Figure 5. Histograms of percentage of left ear (LE) (striped) and right ear (RE) (shaded) 4,000 Hz notched audiograms for nine notch depths. LE n = 113,818; RE n = 108,616.

Figure 5.

Histograms of percentage of left ear (LE) (striped) and right ear (RE) (shaded) 4,000 Hz notched audiograms for nine notch depths. LE n = 113,818; RE n = 108,616.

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Second, the distributions of LE and RE notch depths for each of the eight decades were evaluated and are shown in Figure 6. In each age decade, the LE and RE histograms closely correspond, indicating similar notching patterns in the two ears as a function of age. The distributions are skewed for the shallower notch depths in the 20 and 30 yr decades, becoming somewhat rounded through the 40, 50, and 60 yr decades. In the latter three decades, the notch depths again progressively become skewed toward the shallower depths, with fewer and fewer deep notches from the 70 to 90 yr decades. As mentioned earlier, this latter phenomenon probably is related to the threshold at 8,000 Hz increasingly becoming higher (poorer) as a function of age. Because the thresholds at 4,000 and 8,000 Hz approximate one another, the definition of a notch is precluded.


Figure 6. Histograms for eight age categories of percentage of left ear (LE) (striped) and right ear (RE) (shaded) 4,000 Hz notched audiograms for nine notch depths.

Figure 6.

Histograms for eight age categories of percentage of left ear (LE) (striped) and right ear (RE) (shaded) 4,000 Hz notched audiograms for nine notch depths.

Click Image to Enlarge. View as PowerPoint Slide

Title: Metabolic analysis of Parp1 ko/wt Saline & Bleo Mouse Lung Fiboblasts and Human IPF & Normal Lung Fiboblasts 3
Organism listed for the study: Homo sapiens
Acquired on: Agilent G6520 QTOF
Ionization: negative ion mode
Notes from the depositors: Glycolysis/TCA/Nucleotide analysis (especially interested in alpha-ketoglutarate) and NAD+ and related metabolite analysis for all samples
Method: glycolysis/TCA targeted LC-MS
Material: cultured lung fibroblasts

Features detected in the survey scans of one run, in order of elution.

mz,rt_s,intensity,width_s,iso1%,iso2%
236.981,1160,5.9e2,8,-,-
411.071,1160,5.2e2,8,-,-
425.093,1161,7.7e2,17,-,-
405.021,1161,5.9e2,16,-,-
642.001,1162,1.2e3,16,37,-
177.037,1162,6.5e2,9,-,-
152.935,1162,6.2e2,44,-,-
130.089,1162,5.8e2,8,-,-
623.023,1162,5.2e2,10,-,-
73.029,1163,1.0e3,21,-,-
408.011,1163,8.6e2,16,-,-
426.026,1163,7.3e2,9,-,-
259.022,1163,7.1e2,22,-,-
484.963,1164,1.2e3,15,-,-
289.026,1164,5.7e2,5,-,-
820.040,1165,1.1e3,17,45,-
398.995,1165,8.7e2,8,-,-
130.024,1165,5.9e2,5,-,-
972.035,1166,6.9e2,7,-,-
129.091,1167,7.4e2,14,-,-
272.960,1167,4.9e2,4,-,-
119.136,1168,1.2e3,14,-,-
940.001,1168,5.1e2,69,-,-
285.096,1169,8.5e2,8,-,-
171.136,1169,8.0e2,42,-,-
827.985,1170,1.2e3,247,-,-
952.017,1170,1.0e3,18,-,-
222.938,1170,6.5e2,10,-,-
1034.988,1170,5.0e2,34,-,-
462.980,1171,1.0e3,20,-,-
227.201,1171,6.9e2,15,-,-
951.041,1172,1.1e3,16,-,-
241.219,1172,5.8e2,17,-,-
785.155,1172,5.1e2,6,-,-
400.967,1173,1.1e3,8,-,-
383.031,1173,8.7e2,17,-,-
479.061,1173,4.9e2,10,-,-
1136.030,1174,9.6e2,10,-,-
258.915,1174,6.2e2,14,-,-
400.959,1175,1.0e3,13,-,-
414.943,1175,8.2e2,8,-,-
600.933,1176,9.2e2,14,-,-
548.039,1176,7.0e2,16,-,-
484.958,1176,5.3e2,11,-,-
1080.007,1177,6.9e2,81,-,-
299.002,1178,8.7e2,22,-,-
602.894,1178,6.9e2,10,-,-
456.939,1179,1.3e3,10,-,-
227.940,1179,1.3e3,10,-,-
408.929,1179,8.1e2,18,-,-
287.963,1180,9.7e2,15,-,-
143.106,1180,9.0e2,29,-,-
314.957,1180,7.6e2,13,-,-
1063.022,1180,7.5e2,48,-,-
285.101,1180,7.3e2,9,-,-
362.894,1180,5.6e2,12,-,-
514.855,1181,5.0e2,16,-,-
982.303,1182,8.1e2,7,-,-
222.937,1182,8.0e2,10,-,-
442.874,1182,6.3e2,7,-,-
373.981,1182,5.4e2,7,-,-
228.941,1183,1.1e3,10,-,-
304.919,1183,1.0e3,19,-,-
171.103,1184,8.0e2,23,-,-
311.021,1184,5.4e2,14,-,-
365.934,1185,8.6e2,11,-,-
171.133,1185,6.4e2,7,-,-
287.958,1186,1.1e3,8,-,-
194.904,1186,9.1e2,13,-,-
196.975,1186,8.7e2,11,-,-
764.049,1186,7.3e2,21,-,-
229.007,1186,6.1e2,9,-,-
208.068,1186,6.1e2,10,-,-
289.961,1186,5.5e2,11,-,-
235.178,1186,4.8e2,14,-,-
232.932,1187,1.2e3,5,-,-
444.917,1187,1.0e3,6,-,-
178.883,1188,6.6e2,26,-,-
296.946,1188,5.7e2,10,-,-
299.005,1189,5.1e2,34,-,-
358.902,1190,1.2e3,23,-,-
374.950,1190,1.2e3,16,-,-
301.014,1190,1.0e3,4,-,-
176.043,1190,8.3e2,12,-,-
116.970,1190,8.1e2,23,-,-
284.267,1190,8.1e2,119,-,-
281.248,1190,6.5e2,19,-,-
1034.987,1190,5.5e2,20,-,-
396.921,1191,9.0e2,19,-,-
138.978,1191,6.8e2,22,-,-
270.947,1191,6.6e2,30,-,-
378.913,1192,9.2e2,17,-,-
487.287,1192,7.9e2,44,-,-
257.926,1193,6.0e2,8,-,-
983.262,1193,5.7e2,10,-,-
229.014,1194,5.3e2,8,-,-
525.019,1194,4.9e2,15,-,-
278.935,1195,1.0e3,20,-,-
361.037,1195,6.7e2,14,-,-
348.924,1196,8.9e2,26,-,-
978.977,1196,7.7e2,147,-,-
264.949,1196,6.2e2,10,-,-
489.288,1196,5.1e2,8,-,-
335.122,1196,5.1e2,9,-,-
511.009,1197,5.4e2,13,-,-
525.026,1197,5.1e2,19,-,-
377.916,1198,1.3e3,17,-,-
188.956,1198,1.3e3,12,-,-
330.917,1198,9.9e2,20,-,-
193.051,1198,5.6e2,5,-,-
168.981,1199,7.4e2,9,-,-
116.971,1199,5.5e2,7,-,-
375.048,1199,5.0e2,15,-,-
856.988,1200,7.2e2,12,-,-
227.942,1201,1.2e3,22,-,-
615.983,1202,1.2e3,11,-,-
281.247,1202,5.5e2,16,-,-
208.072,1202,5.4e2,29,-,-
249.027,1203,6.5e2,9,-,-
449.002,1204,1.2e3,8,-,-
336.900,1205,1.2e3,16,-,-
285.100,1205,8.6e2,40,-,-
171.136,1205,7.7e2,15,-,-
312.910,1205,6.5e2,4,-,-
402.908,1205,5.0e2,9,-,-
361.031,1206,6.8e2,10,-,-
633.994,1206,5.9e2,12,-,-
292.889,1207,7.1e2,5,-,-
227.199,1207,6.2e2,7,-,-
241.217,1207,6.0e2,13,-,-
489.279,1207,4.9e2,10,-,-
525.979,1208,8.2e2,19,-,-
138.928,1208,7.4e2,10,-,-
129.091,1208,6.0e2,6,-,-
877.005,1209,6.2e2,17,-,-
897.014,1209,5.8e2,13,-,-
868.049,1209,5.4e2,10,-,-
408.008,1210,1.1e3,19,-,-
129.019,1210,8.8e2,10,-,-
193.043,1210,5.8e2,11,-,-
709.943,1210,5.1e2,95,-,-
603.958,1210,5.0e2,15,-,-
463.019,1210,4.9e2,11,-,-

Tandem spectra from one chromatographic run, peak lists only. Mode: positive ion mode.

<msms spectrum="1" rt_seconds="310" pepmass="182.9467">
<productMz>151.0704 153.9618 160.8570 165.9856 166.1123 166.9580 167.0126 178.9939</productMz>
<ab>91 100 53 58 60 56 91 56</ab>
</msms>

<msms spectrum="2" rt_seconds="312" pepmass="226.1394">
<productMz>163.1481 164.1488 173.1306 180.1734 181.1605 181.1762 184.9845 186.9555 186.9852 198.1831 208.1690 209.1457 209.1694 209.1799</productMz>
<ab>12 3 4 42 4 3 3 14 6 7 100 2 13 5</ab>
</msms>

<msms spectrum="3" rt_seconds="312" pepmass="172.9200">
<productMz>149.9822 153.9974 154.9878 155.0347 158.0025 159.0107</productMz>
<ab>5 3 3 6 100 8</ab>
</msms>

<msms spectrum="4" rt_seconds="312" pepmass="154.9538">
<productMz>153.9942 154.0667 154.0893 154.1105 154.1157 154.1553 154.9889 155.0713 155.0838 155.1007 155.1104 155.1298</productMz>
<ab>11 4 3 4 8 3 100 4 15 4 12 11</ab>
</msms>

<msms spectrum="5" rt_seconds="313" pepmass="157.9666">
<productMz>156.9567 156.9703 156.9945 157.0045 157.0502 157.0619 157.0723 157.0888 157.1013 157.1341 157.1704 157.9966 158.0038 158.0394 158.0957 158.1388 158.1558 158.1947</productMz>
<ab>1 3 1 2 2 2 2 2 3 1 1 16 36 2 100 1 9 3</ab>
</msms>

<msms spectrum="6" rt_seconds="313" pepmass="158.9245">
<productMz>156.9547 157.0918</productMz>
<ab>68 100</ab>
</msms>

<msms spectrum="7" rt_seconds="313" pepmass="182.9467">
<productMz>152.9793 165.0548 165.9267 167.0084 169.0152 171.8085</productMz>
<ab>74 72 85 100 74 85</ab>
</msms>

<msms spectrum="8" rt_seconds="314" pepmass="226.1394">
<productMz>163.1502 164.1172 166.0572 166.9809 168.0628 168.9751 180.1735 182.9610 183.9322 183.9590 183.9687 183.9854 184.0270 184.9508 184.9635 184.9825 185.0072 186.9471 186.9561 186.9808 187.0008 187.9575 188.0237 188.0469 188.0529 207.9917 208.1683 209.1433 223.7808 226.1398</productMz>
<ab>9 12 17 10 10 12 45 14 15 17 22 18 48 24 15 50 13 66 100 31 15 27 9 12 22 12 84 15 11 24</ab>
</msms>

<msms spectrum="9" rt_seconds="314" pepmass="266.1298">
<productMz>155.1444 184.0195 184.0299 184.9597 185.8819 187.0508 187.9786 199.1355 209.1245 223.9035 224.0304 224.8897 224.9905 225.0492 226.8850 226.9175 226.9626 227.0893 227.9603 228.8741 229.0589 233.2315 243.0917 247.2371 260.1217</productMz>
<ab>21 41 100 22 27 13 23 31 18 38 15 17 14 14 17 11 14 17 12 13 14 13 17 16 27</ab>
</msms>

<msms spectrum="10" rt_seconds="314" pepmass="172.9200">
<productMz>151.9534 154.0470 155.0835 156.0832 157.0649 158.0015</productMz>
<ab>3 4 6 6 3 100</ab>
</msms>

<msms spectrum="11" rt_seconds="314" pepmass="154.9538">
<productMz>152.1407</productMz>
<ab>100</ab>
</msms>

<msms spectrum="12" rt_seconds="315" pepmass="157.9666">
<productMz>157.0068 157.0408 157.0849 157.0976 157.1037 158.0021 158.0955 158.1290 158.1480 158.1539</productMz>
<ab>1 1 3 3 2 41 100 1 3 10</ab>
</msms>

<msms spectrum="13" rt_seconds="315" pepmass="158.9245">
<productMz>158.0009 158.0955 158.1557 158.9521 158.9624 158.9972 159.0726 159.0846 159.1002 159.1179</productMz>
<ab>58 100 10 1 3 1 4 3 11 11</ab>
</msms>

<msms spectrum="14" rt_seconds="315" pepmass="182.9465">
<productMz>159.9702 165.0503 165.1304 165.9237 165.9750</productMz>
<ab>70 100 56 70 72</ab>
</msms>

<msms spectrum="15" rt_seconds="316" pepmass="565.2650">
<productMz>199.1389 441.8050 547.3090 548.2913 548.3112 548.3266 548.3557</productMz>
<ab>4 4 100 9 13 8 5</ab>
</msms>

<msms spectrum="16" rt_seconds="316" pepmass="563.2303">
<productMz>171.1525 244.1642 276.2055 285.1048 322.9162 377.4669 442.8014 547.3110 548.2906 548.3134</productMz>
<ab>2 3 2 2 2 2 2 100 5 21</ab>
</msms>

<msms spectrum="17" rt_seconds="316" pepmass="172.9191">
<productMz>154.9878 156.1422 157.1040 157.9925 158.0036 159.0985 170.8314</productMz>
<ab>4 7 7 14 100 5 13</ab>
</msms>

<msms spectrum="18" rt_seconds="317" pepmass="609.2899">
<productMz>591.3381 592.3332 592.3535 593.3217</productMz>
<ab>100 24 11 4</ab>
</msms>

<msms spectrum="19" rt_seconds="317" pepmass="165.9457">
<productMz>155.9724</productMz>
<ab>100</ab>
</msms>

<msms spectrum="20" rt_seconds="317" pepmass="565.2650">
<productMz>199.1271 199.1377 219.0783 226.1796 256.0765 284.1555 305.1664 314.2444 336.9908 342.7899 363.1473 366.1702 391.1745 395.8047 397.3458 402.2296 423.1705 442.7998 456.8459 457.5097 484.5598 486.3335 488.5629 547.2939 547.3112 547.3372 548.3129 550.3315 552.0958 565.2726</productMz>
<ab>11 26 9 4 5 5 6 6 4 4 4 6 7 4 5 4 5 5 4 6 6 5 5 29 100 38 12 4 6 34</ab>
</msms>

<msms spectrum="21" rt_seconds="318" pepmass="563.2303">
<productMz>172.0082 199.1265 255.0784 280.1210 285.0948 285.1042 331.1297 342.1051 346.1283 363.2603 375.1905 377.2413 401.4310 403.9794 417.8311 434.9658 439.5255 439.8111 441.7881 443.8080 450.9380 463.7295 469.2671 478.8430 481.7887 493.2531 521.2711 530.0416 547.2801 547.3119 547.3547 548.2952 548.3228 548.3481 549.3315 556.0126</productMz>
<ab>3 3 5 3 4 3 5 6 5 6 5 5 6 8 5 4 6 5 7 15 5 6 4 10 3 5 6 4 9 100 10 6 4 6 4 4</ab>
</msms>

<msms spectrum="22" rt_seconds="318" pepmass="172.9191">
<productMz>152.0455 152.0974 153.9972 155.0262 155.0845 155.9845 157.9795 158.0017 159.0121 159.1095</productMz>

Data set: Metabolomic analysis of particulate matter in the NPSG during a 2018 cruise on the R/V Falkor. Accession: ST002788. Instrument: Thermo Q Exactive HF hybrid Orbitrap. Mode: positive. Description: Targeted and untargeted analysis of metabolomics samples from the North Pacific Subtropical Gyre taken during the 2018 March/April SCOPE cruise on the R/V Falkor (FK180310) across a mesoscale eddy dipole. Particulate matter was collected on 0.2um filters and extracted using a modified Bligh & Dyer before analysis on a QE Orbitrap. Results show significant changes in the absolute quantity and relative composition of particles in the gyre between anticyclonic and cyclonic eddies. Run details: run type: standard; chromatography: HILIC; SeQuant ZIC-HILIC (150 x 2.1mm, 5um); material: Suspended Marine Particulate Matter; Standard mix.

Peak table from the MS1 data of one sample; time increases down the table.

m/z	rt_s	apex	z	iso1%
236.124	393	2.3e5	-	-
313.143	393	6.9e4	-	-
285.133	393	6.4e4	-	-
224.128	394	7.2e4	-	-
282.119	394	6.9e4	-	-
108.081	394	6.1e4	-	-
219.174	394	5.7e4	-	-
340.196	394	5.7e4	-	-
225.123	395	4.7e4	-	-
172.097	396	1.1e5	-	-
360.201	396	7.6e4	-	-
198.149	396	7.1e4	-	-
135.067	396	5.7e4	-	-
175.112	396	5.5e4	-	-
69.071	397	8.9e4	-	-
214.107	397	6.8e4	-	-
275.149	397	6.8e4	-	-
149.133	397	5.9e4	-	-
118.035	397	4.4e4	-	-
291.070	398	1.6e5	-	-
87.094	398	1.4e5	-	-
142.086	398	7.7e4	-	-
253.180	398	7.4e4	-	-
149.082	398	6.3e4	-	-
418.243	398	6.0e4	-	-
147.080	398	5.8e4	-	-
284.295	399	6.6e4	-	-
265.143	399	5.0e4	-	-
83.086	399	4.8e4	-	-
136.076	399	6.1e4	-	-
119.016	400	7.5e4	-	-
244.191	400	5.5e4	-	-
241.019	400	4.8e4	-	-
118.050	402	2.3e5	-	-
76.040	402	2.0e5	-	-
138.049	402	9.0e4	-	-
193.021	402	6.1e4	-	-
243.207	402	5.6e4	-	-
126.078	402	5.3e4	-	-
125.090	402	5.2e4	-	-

Third, the notch depths were studied with respect to the unilateral and bilateral occurrence of the notches. Specifically, the question was, What were the distributions of notch depths for the notches that occurred in a given ear of unilateral notches and the same ear of bilateral notches; i.e., Were the notches in these two notch conditions the same or different? For the 113,818 LE notched audiograms, the mean notch depths were 21.7 dB (62,088 LE unilateral) and 24.8 dB (51,731 LE of a bilateral notch) with SD values of 9.1 and 9.6 dB, respectively. Similarly, for the 108,616 RE notched audiograms, the mean notch depths were 21.7 dB (56,884 RE of a unilateral notch) and 25.3 dB (51,731 RE of a bilateral notch) with SD values of 9.0 and 9.8 dB, respectively. In addition to the ~3.5 dB deeper mean notch depth when the notching was bilateral, the histograms of the RE notch depths of unilateral notches (striped) and bilateral notches (shaded) shown in Figure 7 demonstrate that the distributions of the unilateral and bilateral notch depths were different. (Note: The same plot of LE notch depths had similar distributions for the unilateral and bilateral notches.) When the notches were unilateral, 45 percent of the notch depths were 10.0 to 17.5 dB, whereas when the notches occurred in both ears, 30 percent of the notch depths were 10.0 to 17.5 dB. For both the LE and RE, the bilateral notches were more prevalent in the deeper notch depths than were the unilateral notches, which were reflected directly in the previously mentioned mean differences between unilateral and bilateral notches. In general, the bilateral notches are steeper or deeper than the unilateral notches, the meaning of which is unclear.